The first thing we came to was a series of boats on the water. The fisherman were fishing. They stand on the end of their long narrow skiffs with their nets in both hands, feeding the nets out into the water. WIth both hands occupied, their oar sits tucked under one arm with one leg curled around the end in the water. This way they can paddle along while keeping their hands free. Then they circle their nets and using big long bamboo poles they strike the water, scaring the fish into the nets where they gather then in and put the fish in their boats. From there we zipped down the lake to another small village where we visited a silver smith. Clearly part of the “tourist trap”, we learned how they heated and hammered silver, looked at their wares and left. Next was a quick drive by the floating gardens and then over to the Jumping Cat Monastery, Nga Hpe Kyaung. This is a beautiful old wooden monastery set on the water has amazing wooden statues of Buddha and of course the cats which will in fact jump through hoops. Cats are everywhere at Inle Lake, we saw them on boats, in peoples houses, we even saw one actually swimming across one of the waterways. The cats did jump, but I was much more interested in the decor, architecture and the monks.
Then we zoomed across the lake headed back north towards our hotel. We stopped along the way where the water was a bit deeper and I jumped into the water and swam for a bit before climbing back in the boat. I dried off as we raced north across the water and back to the hotel as the sunset behind the hills and the sky turned dark blue with the outline of orange sky. We enjoyed a delicious dinner at the hotel lodge. Later that night things began to really cool off and around 8 pm they came around with coals and lit the stove in our room to heat things up.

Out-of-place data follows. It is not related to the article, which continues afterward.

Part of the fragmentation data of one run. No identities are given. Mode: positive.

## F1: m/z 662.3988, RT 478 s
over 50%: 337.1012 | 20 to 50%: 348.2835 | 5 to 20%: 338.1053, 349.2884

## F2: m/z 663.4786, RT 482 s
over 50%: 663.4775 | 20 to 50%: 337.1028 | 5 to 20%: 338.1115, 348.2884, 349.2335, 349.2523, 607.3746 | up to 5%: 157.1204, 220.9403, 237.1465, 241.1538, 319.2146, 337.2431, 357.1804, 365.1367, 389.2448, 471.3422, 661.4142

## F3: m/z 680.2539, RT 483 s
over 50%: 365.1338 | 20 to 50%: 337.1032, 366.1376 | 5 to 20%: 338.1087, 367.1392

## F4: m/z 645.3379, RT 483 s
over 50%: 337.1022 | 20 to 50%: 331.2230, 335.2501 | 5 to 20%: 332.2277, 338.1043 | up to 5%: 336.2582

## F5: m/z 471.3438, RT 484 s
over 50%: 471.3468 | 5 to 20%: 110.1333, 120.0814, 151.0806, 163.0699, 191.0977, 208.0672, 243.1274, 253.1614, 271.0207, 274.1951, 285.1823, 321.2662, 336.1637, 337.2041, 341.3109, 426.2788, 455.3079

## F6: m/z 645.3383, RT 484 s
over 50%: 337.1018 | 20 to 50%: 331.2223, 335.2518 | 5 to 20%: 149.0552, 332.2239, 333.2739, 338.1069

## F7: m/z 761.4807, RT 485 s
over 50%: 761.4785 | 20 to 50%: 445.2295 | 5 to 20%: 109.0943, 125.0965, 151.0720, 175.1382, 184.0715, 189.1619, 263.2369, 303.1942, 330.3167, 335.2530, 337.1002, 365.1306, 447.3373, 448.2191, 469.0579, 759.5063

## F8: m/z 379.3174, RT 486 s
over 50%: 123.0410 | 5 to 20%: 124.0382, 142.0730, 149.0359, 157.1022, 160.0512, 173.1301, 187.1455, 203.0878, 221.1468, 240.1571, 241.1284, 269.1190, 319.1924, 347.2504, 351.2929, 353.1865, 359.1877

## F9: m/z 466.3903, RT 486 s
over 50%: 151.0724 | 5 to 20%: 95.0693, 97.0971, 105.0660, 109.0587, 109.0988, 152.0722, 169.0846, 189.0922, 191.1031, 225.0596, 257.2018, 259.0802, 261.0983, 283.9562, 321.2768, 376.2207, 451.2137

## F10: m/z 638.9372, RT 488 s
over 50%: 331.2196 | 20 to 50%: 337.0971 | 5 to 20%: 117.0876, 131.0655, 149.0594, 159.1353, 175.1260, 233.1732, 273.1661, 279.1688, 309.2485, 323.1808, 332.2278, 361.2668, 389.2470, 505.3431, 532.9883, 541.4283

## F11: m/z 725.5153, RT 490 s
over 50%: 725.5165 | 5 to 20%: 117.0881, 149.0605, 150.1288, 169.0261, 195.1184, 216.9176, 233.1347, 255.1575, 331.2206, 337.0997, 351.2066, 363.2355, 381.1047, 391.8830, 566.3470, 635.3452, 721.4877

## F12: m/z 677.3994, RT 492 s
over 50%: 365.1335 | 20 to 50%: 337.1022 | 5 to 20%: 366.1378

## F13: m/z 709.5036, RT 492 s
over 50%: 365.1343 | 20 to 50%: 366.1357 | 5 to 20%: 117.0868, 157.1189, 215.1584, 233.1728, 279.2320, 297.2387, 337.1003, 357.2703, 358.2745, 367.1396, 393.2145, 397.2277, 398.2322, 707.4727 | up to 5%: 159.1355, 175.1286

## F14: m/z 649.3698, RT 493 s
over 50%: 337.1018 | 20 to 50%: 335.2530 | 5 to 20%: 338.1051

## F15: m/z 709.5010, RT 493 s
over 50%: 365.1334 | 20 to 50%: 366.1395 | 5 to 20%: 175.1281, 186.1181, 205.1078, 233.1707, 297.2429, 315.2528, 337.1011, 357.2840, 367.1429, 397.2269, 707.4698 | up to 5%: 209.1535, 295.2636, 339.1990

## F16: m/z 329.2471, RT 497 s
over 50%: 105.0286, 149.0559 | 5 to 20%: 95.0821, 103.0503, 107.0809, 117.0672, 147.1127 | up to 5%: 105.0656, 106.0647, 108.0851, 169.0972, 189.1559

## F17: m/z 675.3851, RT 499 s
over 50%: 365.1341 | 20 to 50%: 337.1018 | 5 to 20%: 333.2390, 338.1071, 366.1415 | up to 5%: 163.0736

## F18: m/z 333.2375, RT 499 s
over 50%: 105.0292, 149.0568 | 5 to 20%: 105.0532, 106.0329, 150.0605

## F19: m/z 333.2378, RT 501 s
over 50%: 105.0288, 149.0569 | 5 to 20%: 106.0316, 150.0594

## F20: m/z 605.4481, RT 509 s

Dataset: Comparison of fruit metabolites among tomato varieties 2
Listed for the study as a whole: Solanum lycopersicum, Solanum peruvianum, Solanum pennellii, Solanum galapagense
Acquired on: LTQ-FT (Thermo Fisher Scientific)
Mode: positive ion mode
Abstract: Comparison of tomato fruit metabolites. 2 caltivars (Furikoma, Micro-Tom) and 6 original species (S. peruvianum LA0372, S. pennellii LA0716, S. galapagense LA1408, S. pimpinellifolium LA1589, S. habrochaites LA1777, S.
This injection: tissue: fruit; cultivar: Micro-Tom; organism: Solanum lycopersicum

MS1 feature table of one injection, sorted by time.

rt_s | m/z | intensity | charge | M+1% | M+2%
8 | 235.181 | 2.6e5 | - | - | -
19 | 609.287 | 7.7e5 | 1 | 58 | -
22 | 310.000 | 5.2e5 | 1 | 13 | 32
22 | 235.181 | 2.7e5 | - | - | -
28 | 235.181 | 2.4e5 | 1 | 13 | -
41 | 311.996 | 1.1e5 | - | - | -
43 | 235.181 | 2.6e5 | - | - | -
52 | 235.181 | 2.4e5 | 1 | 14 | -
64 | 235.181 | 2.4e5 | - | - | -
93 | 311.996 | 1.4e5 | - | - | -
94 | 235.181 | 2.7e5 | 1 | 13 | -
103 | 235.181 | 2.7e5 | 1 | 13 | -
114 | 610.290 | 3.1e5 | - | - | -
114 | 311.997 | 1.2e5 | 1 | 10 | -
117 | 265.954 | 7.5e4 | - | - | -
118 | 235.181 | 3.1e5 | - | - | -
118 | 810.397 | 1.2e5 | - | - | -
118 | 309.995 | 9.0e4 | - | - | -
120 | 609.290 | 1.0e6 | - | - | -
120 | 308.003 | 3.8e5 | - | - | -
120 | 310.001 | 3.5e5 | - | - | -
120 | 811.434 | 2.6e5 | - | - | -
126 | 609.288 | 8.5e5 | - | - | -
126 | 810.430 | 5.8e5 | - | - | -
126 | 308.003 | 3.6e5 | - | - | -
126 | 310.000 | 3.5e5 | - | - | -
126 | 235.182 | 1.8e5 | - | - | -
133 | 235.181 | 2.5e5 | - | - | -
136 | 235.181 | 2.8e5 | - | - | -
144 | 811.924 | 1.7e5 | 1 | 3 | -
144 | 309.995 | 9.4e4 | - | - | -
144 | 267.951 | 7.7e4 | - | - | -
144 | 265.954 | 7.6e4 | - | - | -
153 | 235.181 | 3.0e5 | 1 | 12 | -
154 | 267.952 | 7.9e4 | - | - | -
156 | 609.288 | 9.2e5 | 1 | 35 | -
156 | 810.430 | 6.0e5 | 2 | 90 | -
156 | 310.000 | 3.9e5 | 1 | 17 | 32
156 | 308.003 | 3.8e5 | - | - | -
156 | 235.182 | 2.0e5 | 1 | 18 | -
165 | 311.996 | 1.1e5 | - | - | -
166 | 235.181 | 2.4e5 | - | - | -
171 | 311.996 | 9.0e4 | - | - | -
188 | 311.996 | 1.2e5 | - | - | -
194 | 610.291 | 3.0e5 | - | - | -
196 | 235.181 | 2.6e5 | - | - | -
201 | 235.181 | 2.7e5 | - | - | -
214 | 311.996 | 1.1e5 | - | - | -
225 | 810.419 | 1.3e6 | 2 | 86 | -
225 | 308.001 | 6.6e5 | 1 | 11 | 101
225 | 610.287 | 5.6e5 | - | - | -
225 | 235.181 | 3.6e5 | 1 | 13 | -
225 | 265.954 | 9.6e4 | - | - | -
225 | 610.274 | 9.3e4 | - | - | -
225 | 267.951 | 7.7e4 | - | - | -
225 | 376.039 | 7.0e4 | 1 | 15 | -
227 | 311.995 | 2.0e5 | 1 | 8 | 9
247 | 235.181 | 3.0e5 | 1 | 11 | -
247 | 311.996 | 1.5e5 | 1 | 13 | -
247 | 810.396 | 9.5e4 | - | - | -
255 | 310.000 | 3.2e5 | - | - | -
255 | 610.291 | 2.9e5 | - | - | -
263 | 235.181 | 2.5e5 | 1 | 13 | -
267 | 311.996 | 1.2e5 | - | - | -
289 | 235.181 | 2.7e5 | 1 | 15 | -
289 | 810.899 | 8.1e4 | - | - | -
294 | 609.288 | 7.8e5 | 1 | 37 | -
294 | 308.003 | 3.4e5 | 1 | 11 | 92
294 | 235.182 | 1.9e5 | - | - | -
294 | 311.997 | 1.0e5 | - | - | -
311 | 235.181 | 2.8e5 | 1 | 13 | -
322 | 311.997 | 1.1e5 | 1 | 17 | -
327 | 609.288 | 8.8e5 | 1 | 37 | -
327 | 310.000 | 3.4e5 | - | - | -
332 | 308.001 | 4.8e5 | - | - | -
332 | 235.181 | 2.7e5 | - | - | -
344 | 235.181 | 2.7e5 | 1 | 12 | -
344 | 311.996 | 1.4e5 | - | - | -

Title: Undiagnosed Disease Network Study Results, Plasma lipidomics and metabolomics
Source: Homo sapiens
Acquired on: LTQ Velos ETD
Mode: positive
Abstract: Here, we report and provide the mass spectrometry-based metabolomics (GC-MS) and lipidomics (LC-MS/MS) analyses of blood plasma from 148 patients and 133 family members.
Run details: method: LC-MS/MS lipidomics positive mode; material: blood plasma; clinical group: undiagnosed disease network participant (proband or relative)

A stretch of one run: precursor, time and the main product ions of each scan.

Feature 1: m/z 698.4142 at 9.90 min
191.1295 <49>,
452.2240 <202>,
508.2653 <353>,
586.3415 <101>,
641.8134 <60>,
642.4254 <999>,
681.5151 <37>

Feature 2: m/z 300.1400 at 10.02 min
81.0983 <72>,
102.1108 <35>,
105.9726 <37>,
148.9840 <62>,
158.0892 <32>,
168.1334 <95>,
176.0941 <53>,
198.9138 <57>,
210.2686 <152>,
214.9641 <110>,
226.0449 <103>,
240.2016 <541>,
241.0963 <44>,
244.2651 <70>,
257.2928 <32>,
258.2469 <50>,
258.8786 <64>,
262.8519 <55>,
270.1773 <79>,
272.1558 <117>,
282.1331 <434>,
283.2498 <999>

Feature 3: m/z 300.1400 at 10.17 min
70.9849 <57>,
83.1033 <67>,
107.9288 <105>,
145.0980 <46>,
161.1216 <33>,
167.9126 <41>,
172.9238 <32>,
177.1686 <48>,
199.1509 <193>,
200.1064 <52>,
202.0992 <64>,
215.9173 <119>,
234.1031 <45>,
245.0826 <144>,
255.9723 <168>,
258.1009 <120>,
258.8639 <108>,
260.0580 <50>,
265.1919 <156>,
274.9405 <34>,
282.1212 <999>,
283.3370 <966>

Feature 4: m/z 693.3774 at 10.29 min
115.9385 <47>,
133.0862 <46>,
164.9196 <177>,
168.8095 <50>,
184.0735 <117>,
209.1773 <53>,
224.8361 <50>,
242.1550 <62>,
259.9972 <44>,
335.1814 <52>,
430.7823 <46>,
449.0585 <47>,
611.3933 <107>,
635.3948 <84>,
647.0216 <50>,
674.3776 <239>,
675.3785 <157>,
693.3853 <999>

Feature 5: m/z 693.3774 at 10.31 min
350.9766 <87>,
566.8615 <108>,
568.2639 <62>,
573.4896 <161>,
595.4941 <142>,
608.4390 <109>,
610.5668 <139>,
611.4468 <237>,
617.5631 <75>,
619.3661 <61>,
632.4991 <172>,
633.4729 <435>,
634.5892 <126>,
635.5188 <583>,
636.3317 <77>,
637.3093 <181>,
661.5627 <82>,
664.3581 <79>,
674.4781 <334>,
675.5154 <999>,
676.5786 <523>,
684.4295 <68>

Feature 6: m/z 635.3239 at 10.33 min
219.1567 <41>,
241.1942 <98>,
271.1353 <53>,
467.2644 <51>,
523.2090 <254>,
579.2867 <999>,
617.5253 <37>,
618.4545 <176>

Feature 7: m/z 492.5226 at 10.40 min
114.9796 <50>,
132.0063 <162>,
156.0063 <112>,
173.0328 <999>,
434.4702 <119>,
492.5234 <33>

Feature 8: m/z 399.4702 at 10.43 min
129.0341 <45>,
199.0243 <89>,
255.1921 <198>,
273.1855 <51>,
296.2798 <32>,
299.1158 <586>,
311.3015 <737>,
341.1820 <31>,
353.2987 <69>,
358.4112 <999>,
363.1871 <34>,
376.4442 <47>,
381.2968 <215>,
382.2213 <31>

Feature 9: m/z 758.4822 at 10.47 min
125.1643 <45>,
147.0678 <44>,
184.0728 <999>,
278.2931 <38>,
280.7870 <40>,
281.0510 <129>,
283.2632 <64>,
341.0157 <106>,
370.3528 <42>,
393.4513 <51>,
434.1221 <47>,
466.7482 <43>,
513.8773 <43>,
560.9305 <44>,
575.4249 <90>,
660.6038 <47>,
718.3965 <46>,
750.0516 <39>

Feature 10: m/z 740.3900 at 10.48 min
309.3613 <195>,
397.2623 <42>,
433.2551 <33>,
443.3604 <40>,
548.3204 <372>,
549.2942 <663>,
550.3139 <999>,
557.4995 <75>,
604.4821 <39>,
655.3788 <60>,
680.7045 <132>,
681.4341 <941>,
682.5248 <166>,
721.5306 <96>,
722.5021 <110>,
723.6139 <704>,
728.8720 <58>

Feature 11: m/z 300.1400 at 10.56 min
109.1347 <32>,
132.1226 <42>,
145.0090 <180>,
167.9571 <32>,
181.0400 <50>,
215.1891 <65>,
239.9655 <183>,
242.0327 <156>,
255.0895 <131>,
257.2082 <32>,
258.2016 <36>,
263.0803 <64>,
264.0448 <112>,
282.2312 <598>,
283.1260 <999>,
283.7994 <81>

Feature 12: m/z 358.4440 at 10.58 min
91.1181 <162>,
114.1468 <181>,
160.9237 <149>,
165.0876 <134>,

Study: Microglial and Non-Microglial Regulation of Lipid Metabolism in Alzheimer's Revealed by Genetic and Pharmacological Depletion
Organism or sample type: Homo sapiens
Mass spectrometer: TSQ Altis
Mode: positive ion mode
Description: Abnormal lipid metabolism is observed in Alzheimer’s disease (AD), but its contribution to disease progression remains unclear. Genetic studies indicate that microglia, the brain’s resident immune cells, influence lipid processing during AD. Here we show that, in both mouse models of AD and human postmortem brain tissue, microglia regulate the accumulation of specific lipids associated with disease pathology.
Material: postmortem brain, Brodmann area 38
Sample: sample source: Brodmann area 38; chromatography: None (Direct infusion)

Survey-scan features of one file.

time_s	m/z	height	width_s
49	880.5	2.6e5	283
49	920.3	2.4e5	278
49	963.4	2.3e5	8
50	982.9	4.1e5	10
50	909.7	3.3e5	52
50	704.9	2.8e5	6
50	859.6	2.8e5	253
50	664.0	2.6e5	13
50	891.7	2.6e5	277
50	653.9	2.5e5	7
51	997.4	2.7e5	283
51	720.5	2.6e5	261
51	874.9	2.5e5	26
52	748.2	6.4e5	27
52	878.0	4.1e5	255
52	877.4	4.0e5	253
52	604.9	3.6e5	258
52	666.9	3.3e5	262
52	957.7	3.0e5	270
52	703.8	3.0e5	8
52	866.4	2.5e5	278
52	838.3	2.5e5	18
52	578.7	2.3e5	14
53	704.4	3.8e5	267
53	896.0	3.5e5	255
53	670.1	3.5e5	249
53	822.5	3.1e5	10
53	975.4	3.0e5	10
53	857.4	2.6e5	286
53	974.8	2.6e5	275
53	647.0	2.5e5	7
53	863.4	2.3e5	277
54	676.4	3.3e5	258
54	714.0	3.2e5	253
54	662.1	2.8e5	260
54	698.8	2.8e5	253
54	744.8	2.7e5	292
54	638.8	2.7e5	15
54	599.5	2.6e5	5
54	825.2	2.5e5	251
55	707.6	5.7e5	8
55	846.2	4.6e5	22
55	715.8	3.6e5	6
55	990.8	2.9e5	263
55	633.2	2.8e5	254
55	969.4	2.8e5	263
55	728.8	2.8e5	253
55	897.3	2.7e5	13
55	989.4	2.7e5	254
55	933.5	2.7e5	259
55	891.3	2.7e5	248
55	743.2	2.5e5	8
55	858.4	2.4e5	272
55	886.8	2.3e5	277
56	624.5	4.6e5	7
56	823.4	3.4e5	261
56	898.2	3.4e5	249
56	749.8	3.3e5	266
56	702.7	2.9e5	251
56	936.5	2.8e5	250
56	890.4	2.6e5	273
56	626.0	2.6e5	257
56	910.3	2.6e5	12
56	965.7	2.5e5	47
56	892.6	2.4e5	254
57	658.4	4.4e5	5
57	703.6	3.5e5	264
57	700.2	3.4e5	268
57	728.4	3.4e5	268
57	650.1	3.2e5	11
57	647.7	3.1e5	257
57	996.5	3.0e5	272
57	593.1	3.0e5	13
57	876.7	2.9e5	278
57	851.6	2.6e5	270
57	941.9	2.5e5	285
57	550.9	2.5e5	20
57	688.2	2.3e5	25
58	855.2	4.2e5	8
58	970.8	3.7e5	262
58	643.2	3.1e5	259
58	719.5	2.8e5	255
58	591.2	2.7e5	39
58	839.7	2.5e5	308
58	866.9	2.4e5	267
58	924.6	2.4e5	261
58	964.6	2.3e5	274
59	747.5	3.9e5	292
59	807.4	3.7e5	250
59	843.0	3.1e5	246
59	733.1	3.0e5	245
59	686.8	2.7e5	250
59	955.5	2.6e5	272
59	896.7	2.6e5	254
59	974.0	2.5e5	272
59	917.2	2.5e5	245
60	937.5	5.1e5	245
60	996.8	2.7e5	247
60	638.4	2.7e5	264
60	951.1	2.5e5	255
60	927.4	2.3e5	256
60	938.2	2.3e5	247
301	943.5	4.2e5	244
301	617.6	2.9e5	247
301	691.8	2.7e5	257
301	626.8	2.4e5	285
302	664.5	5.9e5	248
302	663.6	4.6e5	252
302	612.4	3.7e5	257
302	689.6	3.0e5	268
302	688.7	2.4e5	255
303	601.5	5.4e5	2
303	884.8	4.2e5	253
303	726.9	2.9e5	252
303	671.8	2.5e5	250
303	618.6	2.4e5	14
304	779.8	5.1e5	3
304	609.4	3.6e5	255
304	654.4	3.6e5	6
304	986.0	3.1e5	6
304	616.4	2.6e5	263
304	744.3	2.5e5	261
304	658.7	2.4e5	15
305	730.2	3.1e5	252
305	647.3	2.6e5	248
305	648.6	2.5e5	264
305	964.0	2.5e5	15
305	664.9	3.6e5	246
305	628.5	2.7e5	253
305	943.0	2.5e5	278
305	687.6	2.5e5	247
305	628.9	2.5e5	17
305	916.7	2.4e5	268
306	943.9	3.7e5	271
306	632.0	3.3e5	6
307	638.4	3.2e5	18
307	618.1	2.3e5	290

The next morning I woke up at 5:30 and got dressed. I met a local young man at the hotel’s dock and I sat down on a cushion in a small skiff. He put his paddle behind his leg and we set off across the lagoon in the dark. We paddled through the small village, and past the monastery. In the village people were brushing their teeth, and washing dishes in the water on the steps below their house where they reached the water. We paddled out among the gardens and toward the lake. That big bar of vegetation was too much for my oarsman to overcome and while we probably could have gotten over I would have ended up getting wet and with both cameras and my laptop in my backpack (I’d checked my mail before we’d left) I didn’t want to risk it.
Back at the hotel I went back to the lobby to check my mail again. Since leaving Yangon the wireless had become less and less. Inle was a satellite dial up and I could practically watch an email download over the course of a minute, bit by bit. The problem was we were running low on cash. I hadn’t really taken that “No ATM” thing serious enough and I hadn’t really brought a significant stash with me. We weren’t spending crazy but taking boat taxi’s and buggys and tour guides and eating at the hotel was starting to add up, we were running low. Luckily I was able to get ahold of a friend who lived in Singapore who could easily transfer money to our travel agent’s bank and they in turn had a group coming into Inle and would deliver me cash.